What an anarchic, widget-y year. As someone who craves a certain degree of structure, it was admittedly tough sometimes to look at all these new companies coming out and see…the company. Better search, better social networking, more and better tools for self-expression—I’m there. But companies? With strategies and business models and plans and revenue and all the stuff that is the lifeblood of what we do? No, not so much.
It used to be that to call something a “widget” was pejorative: You’d often hear: “That’s not a product—that’s a feature!” or “That’s not a company, that’s a product!” But at some point in the year I started to realize I was thinking about this the wrong way. A good widget, or…whatever…has within it the potential to attract people to do something. And within that potential is the seed of a business, sometimes one we can’t even envision yet. So a good widget is sort of fractal: it holds its business model within it, and it’s up to all of us—marketers, investors, founders, evangelists—to recognize the source of that attraction and tease it out so we can try to explain it to everyone else.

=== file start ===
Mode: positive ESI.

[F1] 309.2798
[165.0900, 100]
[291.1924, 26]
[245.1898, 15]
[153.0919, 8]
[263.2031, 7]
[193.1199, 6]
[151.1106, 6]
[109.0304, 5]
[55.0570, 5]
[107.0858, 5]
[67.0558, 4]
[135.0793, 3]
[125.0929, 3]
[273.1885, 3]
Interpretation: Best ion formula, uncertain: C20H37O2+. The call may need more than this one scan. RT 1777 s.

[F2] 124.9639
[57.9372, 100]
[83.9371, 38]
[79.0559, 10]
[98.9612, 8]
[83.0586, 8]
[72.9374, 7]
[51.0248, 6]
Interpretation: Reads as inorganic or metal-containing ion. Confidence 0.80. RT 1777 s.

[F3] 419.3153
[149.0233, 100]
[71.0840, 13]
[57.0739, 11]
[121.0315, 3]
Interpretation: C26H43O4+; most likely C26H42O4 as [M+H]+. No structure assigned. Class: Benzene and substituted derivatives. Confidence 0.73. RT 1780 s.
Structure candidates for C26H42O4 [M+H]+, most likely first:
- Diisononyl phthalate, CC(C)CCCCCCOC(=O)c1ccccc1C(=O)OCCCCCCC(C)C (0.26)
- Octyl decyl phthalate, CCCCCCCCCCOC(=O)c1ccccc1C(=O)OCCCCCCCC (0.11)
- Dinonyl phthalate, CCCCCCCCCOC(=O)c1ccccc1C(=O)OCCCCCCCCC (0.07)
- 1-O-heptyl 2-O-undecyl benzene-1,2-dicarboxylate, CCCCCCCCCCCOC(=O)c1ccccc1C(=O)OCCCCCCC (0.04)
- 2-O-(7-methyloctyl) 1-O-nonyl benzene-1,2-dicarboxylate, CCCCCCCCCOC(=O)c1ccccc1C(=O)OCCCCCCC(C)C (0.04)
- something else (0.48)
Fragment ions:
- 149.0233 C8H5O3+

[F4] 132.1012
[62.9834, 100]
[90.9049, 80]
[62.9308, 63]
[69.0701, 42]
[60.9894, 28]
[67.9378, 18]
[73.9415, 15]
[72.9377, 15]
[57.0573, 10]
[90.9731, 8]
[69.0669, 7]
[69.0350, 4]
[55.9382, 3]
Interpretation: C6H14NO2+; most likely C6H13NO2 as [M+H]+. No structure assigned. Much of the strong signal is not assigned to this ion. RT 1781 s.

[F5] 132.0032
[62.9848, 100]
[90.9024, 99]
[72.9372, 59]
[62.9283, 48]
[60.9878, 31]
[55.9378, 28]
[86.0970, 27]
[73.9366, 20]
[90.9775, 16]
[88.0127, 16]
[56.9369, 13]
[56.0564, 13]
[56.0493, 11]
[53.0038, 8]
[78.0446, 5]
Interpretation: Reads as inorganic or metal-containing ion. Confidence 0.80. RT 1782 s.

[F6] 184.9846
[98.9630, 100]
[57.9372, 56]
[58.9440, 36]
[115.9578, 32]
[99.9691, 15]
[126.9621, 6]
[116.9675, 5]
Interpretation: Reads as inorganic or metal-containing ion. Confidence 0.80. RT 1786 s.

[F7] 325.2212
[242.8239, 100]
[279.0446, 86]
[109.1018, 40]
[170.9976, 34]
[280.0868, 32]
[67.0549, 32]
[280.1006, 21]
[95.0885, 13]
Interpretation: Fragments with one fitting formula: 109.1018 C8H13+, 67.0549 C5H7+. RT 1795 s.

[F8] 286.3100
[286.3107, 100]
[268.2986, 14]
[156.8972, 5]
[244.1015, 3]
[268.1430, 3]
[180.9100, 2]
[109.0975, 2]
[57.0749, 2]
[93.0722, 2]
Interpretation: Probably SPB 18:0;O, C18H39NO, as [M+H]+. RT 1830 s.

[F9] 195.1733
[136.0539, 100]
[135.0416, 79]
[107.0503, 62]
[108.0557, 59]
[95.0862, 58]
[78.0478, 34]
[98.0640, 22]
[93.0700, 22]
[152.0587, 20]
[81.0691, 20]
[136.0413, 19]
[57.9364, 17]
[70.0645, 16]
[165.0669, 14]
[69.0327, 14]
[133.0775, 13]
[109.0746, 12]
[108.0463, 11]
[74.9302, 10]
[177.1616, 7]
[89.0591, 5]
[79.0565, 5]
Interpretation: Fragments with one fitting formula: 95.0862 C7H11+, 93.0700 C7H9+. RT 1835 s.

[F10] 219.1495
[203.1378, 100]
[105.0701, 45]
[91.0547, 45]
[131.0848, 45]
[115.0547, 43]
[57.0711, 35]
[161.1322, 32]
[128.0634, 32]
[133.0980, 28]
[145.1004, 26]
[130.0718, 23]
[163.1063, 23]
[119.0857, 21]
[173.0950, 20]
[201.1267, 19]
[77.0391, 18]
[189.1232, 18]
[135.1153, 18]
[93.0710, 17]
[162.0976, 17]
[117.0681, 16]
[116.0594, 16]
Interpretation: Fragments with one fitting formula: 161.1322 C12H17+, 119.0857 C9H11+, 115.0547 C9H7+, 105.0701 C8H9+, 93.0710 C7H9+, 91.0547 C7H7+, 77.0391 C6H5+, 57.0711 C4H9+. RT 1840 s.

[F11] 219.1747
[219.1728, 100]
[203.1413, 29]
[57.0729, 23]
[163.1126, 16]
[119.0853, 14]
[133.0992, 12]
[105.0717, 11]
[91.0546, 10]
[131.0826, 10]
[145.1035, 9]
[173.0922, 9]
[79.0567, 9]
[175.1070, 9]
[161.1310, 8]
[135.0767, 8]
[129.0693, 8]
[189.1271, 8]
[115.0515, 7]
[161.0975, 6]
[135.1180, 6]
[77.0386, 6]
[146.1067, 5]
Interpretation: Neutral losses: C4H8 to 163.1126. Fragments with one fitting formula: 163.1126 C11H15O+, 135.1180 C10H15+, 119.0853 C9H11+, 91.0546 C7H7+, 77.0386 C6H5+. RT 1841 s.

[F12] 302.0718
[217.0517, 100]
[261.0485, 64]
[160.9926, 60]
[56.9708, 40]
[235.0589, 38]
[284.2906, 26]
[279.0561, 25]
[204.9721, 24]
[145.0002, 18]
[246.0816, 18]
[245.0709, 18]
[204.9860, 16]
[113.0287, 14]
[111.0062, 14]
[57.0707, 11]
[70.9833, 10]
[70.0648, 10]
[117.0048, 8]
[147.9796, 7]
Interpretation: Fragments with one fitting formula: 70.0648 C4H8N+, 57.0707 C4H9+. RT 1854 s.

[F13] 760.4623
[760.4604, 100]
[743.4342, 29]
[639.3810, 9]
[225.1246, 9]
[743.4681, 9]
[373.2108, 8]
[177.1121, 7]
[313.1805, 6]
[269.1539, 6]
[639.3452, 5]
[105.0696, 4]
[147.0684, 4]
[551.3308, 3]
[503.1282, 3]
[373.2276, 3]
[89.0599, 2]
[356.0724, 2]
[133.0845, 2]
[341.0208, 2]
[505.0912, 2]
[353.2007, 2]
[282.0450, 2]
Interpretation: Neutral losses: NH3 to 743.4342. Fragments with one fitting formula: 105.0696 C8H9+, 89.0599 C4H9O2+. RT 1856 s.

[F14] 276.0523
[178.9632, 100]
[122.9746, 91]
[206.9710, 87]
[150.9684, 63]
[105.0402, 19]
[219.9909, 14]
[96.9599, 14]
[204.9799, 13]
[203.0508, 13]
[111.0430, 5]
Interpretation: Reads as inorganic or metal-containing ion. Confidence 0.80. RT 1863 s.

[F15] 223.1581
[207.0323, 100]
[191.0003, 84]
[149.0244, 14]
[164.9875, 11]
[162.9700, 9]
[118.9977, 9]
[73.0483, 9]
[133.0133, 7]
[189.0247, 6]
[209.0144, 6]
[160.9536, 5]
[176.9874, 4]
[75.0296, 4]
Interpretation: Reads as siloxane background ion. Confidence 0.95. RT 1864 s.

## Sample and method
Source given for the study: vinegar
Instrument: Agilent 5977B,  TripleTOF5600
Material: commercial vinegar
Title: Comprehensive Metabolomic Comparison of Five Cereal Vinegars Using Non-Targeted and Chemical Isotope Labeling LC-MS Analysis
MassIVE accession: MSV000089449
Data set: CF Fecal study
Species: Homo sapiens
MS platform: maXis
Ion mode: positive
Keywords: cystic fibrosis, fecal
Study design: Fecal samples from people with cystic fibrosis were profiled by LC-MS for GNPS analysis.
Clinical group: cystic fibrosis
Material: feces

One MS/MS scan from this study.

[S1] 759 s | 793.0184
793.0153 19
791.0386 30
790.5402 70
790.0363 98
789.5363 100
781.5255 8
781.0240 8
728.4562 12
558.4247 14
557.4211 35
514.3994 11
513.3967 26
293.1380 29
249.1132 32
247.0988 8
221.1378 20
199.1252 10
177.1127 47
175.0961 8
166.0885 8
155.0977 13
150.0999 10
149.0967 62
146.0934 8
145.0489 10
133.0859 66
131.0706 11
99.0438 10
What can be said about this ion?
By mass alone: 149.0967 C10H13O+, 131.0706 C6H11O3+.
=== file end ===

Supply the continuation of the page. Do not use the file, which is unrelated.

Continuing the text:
So what does that mean for our industry in 2007? A few things, actually: 1) A healthy suspension of disbelief. Remember the PR agencies who turned down Google’s business in 1999 because they thought the search market was already saturated? 2) The ability to let go of our comfortable but increasingly archaic tools when they don’t make sense. The so-called “smart” press release is just part of this. 3) A better planning model. Hierarchical, linear plans with long time horizons are over. Doesn’t matter if you’re Digg or GE—the world moves just as fast.
All this change isn’t going to be easy: after all, Stravinsky’s “Rite of Spring” provoked a riot at its premier in 1913. But somehow, by the next few performances, people had learned how to make sense of it, and a whole new era of music was born.